How to Pay for Assisted Living

Three Methods:Using Your Insurance and Private FundingUsing Your Personal AssetsUsing Government Subsidies

If you or a family member are getting up in age and require help with getting around, you may consider moving into an assisted living facility. These facilities offer assistance with daily living in a safe, supervised environment. The costs of assisted living can range from $2,000-$5,000 a month, and many of the costs of assisted living may not be covered by Medicaid or standard health insurance.[1] However, there are several ways you can pay for assisted living for yourself or for an ailing loved one.

Method 1
Using Your Insurance and Private Funding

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    Pay with your long-term care insurance. Long-term health care insurance will cover assisted living costs. Talk to your insurance company about your policy options. Some policies are specifically for home care, a portion of which can be used for assisted living, or for facility-only, which covers care in a licensed assisted living facility.[2]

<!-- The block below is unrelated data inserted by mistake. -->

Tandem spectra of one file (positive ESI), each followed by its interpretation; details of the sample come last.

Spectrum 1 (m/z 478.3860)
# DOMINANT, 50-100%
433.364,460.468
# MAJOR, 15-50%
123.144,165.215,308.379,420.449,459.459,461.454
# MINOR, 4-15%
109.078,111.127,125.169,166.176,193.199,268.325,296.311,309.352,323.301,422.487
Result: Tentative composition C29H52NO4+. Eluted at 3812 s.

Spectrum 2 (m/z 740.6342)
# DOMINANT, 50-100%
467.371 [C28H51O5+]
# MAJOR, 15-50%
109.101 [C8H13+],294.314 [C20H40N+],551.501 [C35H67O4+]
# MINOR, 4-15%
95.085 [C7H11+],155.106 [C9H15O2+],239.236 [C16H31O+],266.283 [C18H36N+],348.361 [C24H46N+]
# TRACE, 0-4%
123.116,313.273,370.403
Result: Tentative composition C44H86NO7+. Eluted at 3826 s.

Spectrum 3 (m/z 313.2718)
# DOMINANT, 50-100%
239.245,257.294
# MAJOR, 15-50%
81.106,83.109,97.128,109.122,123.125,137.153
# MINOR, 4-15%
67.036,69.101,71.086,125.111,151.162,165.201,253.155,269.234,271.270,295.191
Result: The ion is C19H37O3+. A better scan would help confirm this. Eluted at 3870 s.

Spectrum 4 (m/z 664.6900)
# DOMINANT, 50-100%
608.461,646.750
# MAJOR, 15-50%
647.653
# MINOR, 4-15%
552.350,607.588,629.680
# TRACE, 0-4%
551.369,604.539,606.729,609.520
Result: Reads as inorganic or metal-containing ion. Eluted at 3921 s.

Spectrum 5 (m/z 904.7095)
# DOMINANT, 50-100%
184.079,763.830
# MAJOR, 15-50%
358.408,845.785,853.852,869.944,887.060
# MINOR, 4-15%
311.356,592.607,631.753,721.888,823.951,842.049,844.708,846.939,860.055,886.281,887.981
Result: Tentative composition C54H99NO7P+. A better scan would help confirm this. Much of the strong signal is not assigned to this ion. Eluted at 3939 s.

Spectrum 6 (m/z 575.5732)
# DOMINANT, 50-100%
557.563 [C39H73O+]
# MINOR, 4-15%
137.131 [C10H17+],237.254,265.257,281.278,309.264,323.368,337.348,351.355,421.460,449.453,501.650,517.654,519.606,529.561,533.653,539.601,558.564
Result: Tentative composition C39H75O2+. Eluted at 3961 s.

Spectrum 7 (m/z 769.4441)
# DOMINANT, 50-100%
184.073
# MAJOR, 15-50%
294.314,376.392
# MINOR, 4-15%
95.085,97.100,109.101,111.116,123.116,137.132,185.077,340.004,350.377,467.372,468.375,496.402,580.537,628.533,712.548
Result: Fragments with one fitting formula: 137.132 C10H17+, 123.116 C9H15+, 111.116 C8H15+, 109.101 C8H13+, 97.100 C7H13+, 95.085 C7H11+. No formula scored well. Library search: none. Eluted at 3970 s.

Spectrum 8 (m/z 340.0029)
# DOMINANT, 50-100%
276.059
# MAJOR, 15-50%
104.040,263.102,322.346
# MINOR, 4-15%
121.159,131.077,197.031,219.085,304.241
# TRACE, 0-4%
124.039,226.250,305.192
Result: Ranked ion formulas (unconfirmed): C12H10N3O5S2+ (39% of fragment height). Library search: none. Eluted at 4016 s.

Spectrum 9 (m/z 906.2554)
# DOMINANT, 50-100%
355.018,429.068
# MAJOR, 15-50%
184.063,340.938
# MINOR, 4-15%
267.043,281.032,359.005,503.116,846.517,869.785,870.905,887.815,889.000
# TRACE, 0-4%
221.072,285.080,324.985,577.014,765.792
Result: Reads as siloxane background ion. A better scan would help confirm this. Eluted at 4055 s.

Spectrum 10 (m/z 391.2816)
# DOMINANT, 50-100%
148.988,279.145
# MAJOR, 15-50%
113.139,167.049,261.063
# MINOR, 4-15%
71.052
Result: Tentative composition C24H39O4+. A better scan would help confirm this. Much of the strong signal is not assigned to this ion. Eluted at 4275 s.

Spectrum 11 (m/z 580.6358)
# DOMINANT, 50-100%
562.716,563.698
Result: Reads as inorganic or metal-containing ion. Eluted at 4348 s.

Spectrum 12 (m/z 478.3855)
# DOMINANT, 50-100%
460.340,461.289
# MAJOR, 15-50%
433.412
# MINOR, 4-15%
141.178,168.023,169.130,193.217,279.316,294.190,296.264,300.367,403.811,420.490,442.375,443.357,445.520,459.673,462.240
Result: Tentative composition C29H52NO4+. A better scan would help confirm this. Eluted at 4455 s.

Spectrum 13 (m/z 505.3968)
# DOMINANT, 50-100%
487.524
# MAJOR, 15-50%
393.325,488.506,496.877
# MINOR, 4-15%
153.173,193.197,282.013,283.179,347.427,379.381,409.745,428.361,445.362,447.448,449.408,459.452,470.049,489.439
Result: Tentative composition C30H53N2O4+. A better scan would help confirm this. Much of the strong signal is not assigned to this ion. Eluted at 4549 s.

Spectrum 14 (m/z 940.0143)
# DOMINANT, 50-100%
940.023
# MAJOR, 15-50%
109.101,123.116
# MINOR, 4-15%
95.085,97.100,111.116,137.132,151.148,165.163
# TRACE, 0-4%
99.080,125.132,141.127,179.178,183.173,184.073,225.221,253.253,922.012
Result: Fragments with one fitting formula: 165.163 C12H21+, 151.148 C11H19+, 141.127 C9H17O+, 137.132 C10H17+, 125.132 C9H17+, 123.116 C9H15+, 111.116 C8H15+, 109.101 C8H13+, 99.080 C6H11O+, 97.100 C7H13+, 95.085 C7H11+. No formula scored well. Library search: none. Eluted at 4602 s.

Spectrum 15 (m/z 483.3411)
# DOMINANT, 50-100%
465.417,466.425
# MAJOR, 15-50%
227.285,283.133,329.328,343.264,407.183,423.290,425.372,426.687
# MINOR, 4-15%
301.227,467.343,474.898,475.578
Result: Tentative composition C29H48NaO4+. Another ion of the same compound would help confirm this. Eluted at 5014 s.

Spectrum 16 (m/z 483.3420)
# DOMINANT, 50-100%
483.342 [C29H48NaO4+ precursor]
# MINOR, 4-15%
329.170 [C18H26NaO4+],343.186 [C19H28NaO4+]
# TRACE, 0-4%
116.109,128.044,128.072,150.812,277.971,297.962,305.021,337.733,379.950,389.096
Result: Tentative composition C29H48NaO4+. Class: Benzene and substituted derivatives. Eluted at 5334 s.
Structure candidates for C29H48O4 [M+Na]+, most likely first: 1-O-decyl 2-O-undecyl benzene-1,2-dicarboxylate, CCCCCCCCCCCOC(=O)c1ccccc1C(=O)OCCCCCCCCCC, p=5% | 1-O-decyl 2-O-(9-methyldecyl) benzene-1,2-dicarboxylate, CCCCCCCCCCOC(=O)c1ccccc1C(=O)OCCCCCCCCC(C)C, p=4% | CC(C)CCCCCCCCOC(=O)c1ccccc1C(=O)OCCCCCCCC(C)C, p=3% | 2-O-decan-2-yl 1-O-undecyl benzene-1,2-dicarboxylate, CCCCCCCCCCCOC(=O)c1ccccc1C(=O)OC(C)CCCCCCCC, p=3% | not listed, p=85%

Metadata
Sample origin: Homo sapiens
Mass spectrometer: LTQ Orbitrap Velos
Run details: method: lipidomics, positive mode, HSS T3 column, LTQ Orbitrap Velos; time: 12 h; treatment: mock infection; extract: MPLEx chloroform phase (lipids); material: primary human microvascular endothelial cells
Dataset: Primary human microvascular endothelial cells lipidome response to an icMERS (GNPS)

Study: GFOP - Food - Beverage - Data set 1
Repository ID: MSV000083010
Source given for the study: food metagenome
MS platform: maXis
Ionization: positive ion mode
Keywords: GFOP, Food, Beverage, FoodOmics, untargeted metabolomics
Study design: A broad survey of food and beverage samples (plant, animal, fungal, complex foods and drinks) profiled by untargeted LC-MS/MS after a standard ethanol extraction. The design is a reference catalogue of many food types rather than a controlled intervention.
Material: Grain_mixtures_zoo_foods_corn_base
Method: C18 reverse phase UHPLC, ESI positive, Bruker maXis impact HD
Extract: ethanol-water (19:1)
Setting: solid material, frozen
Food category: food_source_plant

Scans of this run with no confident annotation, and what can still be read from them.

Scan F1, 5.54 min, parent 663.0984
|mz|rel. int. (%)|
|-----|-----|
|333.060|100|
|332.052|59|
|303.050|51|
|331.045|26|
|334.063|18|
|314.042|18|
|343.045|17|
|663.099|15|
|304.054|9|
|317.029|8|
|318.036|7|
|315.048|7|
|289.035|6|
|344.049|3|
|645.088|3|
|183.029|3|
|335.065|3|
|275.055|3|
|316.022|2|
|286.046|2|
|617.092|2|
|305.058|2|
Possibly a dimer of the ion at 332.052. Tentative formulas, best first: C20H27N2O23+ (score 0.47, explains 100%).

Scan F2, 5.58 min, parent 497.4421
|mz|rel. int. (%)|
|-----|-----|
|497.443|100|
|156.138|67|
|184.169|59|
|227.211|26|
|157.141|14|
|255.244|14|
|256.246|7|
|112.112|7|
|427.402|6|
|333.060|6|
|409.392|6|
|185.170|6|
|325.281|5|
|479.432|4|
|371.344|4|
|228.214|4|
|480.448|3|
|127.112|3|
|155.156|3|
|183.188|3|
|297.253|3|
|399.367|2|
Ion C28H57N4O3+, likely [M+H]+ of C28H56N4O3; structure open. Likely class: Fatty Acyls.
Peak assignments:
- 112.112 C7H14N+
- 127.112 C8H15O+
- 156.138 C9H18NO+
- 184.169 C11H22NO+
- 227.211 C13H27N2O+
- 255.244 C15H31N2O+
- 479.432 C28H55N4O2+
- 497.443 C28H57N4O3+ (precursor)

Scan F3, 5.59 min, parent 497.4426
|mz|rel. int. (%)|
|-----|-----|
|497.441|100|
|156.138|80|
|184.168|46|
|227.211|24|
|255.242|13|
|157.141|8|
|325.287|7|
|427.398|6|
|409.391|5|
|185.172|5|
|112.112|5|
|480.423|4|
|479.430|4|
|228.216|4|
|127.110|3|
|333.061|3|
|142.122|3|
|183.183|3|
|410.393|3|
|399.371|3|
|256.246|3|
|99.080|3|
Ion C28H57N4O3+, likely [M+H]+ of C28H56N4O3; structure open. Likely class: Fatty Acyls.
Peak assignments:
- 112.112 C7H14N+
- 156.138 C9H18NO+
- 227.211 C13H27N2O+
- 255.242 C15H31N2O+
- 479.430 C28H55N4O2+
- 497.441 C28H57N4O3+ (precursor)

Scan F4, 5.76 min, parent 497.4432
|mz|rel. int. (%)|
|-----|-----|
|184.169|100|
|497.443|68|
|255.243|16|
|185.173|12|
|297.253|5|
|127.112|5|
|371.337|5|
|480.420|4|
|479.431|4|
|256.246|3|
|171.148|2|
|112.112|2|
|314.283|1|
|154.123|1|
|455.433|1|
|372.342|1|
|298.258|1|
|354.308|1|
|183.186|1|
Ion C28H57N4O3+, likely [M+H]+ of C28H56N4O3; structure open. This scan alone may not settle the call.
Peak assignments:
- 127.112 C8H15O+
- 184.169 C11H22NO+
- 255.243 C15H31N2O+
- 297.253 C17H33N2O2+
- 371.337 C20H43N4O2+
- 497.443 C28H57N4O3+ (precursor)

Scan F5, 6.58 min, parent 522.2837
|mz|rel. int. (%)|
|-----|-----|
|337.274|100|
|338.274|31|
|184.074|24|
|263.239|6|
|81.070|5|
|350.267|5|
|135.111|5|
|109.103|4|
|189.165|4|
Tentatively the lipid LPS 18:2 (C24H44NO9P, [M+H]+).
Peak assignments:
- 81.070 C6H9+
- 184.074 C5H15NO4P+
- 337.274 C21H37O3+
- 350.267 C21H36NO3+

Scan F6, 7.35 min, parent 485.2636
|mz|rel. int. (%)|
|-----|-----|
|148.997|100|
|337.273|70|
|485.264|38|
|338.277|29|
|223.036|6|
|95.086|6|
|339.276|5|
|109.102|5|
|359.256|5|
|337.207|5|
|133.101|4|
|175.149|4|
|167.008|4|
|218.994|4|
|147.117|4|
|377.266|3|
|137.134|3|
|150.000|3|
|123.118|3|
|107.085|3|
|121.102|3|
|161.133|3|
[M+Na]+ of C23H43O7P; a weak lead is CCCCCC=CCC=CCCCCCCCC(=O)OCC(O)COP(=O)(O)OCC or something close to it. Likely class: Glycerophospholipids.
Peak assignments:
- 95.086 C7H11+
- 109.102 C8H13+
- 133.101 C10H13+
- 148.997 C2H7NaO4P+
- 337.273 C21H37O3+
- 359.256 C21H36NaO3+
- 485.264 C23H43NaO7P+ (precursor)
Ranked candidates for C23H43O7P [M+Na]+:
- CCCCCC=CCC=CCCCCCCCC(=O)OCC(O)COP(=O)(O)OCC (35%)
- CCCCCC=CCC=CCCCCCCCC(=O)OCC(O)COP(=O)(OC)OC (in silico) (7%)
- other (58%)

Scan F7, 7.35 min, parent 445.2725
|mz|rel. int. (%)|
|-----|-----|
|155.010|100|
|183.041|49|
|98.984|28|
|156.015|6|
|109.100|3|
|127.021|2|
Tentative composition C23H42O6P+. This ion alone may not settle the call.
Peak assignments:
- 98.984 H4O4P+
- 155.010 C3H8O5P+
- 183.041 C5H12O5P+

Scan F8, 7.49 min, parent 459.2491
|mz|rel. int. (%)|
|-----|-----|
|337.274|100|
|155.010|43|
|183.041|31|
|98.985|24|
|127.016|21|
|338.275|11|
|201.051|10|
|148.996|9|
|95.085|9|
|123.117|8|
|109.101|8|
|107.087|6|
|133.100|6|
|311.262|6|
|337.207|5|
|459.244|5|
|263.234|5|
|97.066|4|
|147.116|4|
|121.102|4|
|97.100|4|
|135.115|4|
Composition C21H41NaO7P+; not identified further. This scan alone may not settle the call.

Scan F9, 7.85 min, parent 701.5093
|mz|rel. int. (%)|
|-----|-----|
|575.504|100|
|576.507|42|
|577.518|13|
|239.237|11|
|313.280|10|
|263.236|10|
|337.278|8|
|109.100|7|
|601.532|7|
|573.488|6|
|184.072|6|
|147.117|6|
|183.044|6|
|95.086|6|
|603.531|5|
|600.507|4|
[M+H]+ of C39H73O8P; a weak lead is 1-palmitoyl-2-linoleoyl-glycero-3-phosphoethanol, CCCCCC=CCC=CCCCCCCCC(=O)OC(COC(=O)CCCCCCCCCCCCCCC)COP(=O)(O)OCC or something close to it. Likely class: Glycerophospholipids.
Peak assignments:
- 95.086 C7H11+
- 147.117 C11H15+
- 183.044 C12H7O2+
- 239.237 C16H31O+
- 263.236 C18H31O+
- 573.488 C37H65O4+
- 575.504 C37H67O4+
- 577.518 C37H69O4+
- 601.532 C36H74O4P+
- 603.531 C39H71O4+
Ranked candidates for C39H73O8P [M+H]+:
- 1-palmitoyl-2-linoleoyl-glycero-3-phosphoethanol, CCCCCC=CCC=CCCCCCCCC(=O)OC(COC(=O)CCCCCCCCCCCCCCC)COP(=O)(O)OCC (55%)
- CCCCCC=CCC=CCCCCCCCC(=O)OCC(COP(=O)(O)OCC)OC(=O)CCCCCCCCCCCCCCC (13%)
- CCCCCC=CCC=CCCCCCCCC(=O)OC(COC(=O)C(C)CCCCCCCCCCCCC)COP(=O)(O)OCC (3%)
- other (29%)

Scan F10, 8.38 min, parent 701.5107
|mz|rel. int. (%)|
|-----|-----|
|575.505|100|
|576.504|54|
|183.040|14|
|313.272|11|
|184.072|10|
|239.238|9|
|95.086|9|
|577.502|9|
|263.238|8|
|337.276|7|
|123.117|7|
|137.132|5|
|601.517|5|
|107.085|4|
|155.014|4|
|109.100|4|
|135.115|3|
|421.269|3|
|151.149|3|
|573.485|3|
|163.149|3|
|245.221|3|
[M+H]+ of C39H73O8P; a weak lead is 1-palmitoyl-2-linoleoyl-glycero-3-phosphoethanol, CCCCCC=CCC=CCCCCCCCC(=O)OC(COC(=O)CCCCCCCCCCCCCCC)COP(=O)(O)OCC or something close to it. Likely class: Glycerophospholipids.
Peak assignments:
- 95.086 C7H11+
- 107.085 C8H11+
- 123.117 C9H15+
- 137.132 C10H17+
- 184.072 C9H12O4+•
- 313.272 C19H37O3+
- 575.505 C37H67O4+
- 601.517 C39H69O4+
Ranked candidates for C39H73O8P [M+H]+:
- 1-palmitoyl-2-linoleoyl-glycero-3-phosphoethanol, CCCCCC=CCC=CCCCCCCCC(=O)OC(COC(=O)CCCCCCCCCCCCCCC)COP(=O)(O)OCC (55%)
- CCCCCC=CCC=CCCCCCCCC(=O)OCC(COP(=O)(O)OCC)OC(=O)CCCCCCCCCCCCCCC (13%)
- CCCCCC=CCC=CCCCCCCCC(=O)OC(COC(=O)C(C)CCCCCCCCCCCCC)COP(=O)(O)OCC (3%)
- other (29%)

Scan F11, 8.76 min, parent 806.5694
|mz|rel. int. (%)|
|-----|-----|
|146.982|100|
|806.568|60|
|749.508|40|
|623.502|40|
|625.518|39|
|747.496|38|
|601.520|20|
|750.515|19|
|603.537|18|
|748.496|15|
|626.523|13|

• You may need to talk to your insurance provider in person and advocate for your need for long-term health care. Many insurance companies will require you to have at least two areas of Activities of Daily Living (ADL’s) that you need help with, including bathing, eating, dressing, walking, and going to the bathroom.
    • If your ailing loved one has not already applied for long-term health care insurance before falling ill or becoming dependant, there may not be time to do so now. Talk to the insurance company about whether or not your loved one can qualify for this option.
    • Long-term care insurance benefits depend on the policy you sign up for with your insurance company. They can range from $1,500 to up to $9,000 a month.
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    Access your life insurance benefits. If you have a life insurance policy, you can use it to help you pay for assisted living costs. Talk to your Life Insurance Agent about cashing out the policy. The company will likely buy the policy back for 50 to 75 percent of its value, depending on the company and the type of policy.[3][4]